SEM vs SEO – Overview, Copy and More
The only difference in SEM vs SEO is that Search Engine Optimization (SEO) focuses on optimizing a website to get traffic from organic search results.
On the extra hand, Search Engine Marketing (SEM) aims to get traffic and visibility from organic and paid searches.
Remember: SEM is a high-level term that includes SEO. So everything I just described for SEO also applies to SEM.
However, in addition to SEO, SEM also includes PPC. So PPC is a field with its own set of features, best practices, and more.
Bid: Whether you’re using Google Ads or Bing Ads, paid ads in search are all about bidding. By PPC, you bid on a specific keyword. Then, when someone searches for that keyword, your ad appears.
Ad ranks are usually proportional to how much someone is bidding. So if you are the highest bidder, you will appear above all other ads.
Then, when someone clicks your ad, you pay the amount you bid. When someone clicks on your ad, the amount you pay is known as your cost per click (CPC).
Quality Score: Quality Score is a tremendously important Google Ads metric. It’s Google’s way of finding out if your ad matches what someone is searching for. If you find this difficult, maybe a Denver SEO agency could help you resolve the technical problems.
Google calculates the Quality Score based on a combination of the click-through rate, the excellence of your landing page, and the overall Quality Score of your Google advertising account. Then, if your ad has a high quality score, you’ll get a reduction for each click.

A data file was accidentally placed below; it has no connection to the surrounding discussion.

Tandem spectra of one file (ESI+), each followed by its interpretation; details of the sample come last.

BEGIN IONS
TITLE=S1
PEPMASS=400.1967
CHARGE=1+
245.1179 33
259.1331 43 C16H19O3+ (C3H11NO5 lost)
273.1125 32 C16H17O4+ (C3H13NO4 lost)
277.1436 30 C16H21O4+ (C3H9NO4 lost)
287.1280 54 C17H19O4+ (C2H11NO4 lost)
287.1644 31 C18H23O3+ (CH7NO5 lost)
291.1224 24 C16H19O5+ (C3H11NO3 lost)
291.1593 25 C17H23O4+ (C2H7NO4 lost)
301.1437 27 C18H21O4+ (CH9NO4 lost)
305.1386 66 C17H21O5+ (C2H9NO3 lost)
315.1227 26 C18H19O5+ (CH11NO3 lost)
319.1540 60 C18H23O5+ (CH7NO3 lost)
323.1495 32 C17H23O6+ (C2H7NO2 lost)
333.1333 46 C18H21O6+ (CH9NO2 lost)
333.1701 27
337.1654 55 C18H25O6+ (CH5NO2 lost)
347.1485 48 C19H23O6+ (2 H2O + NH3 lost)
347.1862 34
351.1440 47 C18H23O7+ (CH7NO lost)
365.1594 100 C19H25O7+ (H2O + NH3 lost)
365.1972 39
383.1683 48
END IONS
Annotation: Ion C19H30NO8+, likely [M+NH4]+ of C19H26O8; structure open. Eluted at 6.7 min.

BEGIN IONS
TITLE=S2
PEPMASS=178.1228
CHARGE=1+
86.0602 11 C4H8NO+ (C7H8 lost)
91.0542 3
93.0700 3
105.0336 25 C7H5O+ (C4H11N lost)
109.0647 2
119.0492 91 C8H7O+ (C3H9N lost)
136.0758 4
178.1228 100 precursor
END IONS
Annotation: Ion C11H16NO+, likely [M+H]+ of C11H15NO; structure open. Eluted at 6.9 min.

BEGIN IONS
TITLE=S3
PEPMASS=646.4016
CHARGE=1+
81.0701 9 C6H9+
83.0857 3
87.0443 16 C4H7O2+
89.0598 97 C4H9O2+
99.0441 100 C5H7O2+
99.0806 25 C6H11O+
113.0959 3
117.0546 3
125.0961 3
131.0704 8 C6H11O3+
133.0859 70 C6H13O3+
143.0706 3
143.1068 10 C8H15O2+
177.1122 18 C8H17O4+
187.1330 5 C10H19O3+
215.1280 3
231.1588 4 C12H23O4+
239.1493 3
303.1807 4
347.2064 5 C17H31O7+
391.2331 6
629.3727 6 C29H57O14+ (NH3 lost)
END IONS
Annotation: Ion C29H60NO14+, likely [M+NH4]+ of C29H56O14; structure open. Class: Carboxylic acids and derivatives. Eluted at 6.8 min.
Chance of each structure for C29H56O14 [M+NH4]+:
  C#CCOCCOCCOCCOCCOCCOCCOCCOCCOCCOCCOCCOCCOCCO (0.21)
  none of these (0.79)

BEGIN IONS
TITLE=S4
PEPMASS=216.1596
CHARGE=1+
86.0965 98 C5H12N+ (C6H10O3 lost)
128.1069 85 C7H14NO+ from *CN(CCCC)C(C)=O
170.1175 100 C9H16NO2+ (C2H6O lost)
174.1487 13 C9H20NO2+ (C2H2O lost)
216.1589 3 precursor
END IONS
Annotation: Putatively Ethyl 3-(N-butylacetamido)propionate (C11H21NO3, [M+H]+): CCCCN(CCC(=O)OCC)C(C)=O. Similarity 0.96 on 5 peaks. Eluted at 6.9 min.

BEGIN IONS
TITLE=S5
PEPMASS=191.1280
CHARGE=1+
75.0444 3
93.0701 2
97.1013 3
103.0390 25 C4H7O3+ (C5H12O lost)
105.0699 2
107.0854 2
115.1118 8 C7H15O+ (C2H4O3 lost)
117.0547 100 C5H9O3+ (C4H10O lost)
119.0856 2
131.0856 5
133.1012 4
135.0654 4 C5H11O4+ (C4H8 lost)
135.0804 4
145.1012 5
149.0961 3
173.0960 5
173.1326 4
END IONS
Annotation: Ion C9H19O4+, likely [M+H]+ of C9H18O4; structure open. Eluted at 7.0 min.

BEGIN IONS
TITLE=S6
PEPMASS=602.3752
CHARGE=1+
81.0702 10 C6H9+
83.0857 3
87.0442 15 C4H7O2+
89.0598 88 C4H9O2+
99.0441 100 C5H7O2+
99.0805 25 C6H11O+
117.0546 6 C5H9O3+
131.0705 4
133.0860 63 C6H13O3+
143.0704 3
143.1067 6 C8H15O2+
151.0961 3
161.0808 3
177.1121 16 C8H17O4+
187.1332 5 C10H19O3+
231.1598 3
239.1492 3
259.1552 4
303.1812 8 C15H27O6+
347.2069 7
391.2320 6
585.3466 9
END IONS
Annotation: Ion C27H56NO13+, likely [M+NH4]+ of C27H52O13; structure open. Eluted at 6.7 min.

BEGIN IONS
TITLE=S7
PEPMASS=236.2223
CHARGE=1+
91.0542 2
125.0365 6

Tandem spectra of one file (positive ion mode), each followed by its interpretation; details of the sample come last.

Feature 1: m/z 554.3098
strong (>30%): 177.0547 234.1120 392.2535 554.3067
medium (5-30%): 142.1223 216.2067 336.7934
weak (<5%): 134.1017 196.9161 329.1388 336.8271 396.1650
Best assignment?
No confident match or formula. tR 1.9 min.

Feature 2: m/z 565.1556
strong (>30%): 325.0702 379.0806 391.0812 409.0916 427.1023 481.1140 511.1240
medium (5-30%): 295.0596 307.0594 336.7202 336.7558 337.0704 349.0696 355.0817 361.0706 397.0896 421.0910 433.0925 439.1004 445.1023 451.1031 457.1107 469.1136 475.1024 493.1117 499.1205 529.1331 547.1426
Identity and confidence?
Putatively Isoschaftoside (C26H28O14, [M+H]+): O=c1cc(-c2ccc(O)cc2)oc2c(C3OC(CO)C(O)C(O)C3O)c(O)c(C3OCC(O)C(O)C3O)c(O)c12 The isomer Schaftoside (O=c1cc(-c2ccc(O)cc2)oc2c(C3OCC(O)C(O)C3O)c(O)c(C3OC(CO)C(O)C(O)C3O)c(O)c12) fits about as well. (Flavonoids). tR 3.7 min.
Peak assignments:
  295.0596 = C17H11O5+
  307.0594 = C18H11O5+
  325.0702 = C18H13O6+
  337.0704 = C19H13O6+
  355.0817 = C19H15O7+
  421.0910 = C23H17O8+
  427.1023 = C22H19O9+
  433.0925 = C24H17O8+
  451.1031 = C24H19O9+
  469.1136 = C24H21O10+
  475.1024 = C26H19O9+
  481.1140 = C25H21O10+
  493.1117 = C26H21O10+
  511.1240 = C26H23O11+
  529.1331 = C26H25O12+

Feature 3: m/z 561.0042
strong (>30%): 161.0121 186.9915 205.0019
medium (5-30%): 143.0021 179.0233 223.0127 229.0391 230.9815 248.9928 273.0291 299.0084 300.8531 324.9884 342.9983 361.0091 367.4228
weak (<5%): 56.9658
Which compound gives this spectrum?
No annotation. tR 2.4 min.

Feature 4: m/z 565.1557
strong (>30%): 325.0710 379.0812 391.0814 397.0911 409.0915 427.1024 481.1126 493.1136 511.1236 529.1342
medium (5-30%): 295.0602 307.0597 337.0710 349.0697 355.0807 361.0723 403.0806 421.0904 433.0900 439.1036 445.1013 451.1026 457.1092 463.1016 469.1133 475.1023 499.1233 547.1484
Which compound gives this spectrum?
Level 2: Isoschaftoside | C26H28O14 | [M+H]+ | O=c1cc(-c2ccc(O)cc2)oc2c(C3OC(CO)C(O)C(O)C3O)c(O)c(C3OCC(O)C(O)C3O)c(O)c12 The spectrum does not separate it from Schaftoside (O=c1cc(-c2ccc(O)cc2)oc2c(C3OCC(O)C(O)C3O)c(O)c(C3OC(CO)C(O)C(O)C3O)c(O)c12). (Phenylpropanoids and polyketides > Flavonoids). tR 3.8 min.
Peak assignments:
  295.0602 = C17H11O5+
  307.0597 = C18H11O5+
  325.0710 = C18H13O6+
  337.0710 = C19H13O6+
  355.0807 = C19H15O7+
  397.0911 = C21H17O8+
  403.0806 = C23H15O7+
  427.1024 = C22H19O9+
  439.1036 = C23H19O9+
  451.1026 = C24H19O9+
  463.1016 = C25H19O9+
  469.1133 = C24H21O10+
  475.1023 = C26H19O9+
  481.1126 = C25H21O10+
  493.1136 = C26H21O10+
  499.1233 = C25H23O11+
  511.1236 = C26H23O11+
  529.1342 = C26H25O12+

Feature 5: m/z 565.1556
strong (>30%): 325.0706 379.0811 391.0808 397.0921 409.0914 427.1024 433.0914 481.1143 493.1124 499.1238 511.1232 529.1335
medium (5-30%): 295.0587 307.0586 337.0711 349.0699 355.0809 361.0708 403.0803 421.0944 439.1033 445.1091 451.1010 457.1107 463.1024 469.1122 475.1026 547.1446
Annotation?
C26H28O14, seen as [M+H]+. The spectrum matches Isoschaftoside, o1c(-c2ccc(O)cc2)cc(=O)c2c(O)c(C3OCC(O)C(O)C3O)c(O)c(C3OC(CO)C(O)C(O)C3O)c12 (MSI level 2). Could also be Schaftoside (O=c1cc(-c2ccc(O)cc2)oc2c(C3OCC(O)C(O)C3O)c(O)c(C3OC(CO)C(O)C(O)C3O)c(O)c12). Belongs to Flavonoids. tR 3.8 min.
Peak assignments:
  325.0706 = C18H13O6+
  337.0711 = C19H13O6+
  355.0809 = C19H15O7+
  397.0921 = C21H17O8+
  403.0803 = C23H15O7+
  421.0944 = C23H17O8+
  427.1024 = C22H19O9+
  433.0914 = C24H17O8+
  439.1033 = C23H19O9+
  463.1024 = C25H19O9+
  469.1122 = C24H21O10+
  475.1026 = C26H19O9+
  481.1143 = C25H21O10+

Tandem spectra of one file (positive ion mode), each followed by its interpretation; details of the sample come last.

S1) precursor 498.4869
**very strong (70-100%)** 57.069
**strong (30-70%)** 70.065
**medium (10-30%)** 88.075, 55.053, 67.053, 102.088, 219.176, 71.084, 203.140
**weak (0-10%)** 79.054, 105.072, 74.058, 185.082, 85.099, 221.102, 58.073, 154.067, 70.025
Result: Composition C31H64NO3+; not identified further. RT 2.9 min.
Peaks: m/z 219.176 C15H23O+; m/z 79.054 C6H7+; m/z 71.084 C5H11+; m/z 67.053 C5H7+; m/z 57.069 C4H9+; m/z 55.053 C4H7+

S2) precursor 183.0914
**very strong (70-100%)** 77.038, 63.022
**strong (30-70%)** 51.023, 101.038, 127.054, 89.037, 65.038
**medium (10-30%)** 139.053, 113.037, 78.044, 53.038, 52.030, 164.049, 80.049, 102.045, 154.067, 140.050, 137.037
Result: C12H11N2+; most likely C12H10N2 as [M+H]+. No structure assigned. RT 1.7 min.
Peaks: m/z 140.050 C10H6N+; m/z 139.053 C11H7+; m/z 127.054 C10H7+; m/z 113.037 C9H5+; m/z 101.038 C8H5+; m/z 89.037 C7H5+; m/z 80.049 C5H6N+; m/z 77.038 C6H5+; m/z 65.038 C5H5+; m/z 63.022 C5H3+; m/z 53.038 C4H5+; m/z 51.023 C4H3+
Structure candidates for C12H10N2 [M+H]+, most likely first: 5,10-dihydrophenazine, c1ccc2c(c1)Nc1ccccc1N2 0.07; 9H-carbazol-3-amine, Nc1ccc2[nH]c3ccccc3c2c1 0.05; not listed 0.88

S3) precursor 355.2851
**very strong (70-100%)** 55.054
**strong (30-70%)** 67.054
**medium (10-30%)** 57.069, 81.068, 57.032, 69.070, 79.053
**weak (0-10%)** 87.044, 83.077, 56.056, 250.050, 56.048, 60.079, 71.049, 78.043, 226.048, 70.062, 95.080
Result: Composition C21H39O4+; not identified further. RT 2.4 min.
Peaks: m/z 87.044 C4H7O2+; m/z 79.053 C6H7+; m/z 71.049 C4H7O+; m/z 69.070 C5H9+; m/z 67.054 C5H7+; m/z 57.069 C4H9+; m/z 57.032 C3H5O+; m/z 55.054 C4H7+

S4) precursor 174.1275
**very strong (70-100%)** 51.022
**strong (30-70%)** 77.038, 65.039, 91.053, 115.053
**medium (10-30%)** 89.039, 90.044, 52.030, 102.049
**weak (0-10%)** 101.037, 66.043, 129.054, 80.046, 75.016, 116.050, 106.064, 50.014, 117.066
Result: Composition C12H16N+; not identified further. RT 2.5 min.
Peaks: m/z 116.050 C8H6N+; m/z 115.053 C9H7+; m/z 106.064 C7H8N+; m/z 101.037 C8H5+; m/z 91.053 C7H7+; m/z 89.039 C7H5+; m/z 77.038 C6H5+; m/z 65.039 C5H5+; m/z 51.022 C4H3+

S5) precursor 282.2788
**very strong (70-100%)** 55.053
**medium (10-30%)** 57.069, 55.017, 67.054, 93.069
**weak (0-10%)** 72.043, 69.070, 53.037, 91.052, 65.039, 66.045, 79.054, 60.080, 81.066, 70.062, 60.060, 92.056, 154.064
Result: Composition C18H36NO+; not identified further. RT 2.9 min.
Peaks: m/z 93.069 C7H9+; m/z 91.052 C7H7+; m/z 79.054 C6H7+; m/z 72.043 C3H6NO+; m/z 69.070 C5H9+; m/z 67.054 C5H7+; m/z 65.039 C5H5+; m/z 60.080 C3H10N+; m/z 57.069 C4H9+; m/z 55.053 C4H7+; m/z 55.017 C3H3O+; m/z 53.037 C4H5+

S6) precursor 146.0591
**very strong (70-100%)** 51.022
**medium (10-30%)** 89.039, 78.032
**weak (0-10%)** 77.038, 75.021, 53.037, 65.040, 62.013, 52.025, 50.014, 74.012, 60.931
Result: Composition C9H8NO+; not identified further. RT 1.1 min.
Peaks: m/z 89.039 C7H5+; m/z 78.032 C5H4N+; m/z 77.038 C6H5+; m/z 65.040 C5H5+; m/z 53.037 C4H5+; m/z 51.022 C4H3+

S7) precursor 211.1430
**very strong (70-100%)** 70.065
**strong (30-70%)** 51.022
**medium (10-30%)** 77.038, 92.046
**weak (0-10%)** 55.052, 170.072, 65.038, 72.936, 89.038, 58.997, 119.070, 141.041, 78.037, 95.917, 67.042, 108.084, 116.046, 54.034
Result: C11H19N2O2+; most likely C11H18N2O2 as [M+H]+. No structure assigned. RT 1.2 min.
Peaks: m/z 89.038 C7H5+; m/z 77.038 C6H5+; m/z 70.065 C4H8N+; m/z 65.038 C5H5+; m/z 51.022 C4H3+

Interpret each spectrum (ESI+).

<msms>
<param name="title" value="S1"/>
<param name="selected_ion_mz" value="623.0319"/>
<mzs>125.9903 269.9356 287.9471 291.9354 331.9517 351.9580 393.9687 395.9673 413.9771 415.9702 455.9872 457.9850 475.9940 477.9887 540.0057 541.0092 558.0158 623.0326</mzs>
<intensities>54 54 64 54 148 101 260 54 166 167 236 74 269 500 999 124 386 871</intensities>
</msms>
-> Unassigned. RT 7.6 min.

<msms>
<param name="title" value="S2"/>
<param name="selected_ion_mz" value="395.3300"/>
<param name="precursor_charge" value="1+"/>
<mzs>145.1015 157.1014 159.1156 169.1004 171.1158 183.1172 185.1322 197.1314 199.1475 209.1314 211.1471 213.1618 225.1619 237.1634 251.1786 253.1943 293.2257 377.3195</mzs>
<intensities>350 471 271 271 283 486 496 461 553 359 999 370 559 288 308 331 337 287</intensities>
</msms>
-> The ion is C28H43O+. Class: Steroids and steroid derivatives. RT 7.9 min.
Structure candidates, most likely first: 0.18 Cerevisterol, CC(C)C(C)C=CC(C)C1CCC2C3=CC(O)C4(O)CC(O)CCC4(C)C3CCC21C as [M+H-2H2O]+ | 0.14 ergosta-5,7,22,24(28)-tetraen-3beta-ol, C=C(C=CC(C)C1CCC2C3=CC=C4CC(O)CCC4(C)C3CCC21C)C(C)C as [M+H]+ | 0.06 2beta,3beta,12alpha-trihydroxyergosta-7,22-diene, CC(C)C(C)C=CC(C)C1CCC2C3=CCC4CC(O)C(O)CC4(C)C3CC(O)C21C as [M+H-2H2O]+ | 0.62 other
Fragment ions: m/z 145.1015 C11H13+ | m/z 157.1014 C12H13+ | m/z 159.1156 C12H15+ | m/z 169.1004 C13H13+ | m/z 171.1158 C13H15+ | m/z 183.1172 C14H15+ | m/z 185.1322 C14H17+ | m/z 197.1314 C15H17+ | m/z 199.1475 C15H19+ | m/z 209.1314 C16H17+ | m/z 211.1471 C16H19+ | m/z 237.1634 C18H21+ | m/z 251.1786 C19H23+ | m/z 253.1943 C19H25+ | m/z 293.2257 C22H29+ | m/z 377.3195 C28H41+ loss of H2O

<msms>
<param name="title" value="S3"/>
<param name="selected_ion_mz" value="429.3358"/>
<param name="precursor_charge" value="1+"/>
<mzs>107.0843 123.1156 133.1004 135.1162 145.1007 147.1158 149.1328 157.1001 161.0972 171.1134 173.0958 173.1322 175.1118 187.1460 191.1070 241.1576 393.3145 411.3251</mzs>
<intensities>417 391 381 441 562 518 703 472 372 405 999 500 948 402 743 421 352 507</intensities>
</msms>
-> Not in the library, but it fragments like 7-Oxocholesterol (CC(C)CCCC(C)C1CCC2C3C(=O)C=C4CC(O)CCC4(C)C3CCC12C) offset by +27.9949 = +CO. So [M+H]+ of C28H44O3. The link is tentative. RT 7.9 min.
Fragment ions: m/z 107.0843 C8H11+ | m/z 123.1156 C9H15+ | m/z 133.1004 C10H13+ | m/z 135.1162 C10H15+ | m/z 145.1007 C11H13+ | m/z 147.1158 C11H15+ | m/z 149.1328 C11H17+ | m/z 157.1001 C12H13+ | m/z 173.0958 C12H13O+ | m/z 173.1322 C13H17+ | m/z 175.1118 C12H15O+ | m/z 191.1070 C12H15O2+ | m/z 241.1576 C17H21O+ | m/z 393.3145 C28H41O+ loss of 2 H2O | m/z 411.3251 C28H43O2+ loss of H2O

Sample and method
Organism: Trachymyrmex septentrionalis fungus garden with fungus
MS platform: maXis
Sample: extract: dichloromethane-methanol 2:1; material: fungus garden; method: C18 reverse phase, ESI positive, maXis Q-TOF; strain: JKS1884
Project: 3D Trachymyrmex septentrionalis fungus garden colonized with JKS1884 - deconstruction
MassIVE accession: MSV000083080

Ad Copy – Here, writing compelling ad copy is a HUGE part of the responsibility with PPC. Why? Great ad copy = high CTR. So a CTR means a good Quality Score, which means you pay less for the same click.
The opposite is also true. If your copy doesn’t get people to click, your Quality Score will suffer. Then your PPC will start to get very expensive.
Ad groups and account management: This is where you use data in your Google Ads account to optimize your ad spend.
SEO is the practice of repeatedly optimizing a website to rank it in organic, non-paid search engine results pages (SERPs).
However, Google uses over 200 ranking signals in its algorithm. So here it is said that SEO can be divided into four main subcategories: On-Page SEO, Off-Page SEO, Technical SEO, and User Interaction Signals.
On-page SEO – This is where you optimize your website for the keywords your target customer is searching for on Google, Bing, and different search engines.
For example, an on-page SEO best practice includes your crucial keyword in your name tag, meta description, and webpage URL.
Off-page SEO: Off-page SEO is all about receiving trust and authority signals after other websites.
However, it is mainly about building high-quality backlinks to your site. However, Google may also use other off-page signs to assess your site’s authority, such as E-A-T and social media input.
Technical SEO – This is where you make sure that Google and other search engines can crawl and then index all sides of your website.
Technical SEO here also encompasses things like making sure your pages load quickly rather than setting up your site architecture correctly.
Operator interaction signals: How users interact with your site helps Google determine if your page is suitable for someone’s search.
For example, if your page has a high bounce rate, that could mean your page isn’t giving someone the answer to their query.
Then, if Google thinks your page doesn’t fit well for that keyword, they can lower your ranking a bit. Or completely off the main page in general.
Also Read: How Much do Google Ads Cost? – Google AdWords, Advertisements, and More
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